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Facebook pals join forces to find missing friend

Three Texas ladies -- high school pals in the '70s, then Facebook friends -- have become amateur detectives.

They're investigating the disappearance and possible murder of their friend, Lisa Stone, another old friend from high school.

On "The Early Show" Friday, "48 Hours Mystery" Correspondent Maureen Maher reported the women were, back in 1977, high-kicking "all stars" of Mesquite High School. They were on top of the world. Football was king and for vivacious girls, the drill team was "it." And right at the center of it all was a firecracker named Lisa Stone.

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Thirty years later, the girls -- Lisa Stone, Tina Wiley, Joni Shannon and Tammye Markle ,had a reunion. After the party, Facebook kept the old gang together

Wiley said, "We talked on Facebook every day and Lisa loved to talk. If she wasn't on Facebook, she was getting on Yahoo or calling or texting."

Until last summer -- when Lisa disappeared.

Markle said, "I noticed, I hadn't talked to her in about two weeks. I wasn't terribly concerned, I thought she lost her Internet (service)."

A neighbor filed a missing person's report. Police checked it out, but Lisa's partner said Lisa was away. The cops had more pressing cases and there was no sign of a crime, so nothing happened.

"That just made us even determined that we were not gonna let this die," Markle said.

Using Facebook and a lot of nerve, these ladies have taken matters into their own hands.

They've done searches, handouts, vigils and even a billboard. But most of all, they've kept the case alive.

On "The Early Show," Markle and Wiley discussed where the case stands today and what they've learned in their own investigations.

Co-anchor Chris Wragge asked the women if they "have an operating theory as to what happened to her at this stage of the game?

Markle said, "It just was very strange that we had lots of activity from her on Facebook, and then the next day, she was gone. I mean, there was just nothing there. So, you know, naturally, when someone disappears like that, you think that they've -- something has happened, they've been the victim of foul play of some kind."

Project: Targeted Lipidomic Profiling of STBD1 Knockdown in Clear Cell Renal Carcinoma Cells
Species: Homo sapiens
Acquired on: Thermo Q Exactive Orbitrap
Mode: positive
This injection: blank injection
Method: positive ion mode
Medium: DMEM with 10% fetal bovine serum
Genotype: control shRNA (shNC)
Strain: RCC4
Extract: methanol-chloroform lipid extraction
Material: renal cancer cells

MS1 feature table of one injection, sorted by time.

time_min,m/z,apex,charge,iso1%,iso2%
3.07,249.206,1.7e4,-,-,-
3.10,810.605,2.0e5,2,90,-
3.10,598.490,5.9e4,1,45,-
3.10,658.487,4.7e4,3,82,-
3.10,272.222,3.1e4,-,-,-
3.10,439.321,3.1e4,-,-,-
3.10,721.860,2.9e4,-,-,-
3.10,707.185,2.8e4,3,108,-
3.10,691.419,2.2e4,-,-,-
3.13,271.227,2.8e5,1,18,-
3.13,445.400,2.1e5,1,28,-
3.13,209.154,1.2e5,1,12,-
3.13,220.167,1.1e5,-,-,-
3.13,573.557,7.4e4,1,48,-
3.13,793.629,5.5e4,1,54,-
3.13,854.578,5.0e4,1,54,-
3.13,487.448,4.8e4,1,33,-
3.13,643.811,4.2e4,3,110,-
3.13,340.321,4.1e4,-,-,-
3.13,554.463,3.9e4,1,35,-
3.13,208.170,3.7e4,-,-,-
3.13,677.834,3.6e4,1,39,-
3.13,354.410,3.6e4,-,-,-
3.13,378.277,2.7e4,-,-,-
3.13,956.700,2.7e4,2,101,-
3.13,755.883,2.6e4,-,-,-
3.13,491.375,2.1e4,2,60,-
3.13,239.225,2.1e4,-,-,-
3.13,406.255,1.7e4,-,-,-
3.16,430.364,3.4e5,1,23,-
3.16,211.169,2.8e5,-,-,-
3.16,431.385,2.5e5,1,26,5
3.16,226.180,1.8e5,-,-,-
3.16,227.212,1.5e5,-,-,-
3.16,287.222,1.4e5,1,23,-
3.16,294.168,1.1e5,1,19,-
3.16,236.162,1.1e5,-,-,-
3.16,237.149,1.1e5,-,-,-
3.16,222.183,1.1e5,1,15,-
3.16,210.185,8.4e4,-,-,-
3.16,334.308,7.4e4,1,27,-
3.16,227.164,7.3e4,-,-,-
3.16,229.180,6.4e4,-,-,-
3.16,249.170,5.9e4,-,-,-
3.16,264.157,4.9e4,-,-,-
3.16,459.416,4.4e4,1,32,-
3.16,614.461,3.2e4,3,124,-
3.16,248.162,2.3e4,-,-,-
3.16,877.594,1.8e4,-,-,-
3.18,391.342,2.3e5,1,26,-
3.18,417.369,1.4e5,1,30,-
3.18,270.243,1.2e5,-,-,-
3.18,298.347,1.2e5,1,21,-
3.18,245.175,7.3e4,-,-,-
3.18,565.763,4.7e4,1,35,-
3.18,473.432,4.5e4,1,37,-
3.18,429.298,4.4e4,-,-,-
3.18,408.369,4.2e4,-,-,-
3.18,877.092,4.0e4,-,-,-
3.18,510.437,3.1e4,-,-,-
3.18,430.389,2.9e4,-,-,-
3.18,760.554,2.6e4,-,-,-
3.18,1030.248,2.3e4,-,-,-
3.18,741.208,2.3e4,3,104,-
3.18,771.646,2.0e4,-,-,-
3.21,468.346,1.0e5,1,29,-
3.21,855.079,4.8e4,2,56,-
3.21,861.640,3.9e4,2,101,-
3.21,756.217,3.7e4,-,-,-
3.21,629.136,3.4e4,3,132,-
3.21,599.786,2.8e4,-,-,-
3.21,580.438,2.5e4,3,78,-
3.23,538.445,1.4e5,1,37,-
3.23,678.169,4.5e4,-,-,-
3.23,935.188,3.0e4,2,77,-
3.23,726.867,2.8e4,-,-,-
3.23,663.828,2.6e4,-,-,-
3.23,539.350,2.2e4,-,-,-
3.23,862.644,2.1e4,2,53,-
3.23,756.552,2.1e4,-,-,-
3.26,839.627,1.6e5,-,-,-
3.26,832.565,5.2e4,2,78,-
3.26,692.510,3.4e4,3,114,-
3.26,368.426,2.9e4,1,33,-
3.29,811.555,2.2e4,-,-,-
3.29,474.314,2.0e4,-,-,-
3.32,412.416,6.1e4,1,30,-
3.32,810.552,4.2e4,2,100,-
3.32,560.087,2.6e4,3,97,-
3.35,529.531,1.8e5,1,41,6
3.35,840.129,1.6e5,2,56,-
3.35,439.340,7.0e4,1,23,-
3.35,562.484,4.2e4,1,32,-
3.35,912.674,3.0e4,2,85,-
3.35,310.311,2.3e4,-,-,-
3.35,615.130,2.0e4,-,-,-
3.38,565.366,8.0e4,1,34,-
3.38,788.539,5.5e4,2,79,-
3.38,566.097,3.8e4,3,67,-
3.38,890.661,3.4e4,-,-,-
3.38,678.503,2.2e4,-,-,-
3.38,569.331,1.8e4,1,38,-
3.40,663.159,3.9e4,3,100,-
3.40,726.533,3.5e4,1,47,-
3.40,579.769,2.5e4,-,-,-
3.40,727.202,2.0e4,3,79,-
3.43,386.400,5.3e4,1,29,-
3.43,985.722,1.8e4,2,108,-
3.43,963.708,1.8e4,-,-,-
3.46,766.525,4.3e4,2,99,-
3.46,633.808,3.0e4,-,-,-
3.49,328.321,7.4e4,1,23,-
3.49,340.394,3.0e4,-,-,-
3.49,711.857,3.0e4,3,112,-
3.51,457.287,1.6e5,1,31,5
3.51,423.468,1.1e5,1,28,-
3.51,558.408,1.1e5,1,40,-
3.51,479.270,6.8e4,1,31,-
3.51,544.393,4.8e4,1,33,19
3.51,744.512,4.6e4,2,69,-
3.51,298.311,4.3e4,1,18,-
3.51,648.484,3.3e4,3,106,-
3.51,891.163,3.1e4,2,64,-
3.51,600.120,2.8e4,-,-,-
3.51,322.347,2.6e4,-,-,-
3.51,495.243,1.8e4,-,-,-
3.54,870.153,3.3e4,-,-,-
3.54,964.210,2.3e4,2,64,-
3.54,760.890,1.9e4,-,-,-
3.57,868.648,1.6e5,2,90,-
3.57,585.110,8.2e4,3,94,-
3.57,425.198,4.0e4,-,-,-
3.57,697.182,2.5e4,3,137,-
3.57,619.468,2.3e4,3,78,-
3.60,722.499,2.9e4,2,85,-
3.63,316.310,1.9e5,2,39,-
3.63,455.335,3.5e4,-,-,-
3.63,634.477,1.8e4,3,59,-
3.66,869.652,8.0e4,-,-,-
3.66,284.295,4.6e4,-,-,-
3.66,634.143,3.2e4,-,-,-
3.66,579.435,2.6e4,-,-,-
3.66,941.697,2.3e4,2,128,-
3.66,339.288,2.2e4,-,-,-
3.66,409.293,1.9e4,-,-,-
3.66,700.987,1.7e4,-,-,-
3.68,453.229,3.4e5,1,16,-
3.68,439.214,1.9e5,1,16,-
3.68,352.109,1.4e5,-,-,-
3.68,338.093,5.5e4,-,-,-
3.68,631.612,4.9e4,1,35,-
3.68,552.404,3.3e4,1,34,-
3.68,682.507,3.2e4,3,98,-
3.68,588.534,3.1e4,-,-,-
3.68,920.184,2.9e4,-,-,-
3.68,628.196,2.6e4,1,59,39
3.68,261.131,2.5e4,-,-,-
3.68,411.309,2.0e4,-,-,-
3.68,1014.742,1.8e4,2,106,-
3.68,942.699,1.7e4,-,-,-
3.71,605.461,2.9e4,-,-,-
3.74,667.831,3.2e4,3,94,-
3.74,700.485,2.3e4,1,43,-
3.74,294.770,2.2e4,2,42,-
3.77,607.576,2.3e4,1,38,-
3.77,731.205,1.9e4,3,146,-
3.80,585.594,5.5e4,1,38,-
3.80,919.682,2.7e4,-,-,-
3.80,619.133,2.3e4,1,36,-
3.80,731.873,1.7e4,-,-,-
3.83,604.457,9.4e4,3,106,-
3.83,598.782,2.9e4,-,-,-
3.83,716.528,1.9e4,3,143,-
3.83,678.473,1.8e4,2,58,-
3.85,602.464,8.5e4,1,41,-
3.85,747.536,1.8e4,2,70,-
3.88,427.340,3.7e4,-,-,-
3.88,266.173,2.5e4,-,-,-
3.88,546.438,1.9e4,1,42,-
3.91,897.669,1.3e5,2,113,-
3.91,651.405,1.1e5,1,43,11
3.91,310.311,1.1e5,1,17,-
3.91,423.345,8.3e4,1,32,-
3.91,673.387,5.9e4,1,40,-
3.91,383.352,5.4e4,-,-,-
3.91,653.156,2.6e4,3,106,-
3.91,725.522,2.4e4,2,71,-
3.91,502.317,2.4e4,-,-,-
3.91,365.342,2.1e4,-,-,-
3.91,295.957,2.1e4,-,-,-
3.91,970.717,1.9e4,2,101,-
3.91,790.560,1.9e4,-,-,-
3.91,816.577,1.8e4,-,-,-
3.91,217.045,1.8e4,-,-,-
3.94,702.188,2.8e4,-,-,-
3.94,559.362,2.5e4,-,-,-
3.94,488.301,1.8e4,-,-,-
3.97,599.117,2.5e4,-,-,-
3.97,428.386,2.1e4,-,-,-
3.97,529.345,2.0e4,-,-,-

Wiley added that the Dallas Police Department is heavily involved in the investigation.

"They are following every lead they have," she said. "There was a long period that went by before they became involved. About a month, at least, before we got them to reopen the case. So I feel like they lost some valuable time. But I think that we have done a lot of clues on Facebook that we have offered them. And I think they have found a lot of things themselves."

Wragge noted the women went to the police a number of times with information they considered legitimate. He asked they what that experience was like.

"It was very frustrating," Markle said. "And we were scared. We were terrified that something bad had happened to her. And so I think that, you know, after we kept pushing and prodding them, and went to them with our timeline of information that we had gathered, you know, that's what finally made them open the case."

Markle said her friends knew they had to become investigators from day one of Stone's disappearance.

"When I would try to call Lisa, her phone was disconnected. And I thought it was because of financial reasons. So, things started adding up. And then when I heard that the neighbor had turned in a missing persons report, and the police closed it after five days, immediately, I just took action."

Wragge also noted an incident Wiley says she saw.

"You've been following, trailing I guess you want to say, the woman that Lisa had been living with, and at one point you saw her disposing of some of Lisa's belongings in a dumpster?"

"Right," Wiley said.

"While driving Lisa's car," Wragge added.

"Yes, right," Wiley said.

"While also she was lying to her about her whereabouts," Wragge said.

"Yes, correct," Wiley said.

Wragge asked, "Did that then make a light bulb go off?"

Wiley said, "That was huge. Huge day. Very devastating day. Tammye and I were on the phone with Joni that day, and the girlfriend had told the story that she was going to pick up Lisa, and Joni followed her and followed her to the dumpster, while the three of us were on the phone, Joni was -- we all started crying. We knew when we saw those items, Lisa's birth certificate. The late brother's death certificate. Everything that meant anything to Lisa was gone in the dumpster."

Wragge asked the women if they ever worry about their own personal safety.

Markle said, "Oh, yes. Most definitely we do. Thankfully, I live in a gated community. That gives me a little bit of peace of mind. But yes, we're dealing with some obviously people with no conscience."

But the women continue to press on with their investigations -- even with police help.

"We're continuing what we've done up to this point," Markle said. "We still got a Facebook page. We started a nonprofit organization. FortheLoveofLisa.org, and we've done billboards. We've got a park bench that was dedicated in Lisa's honor in the Mesquite area, where we went to high school. And so we're constantly talking to people. We're doing searches."

If you have information about this case, please contact Crime Stoppers, the Dallas Police Department at 214-744-4444 and the Looking for Lisa Facebook page.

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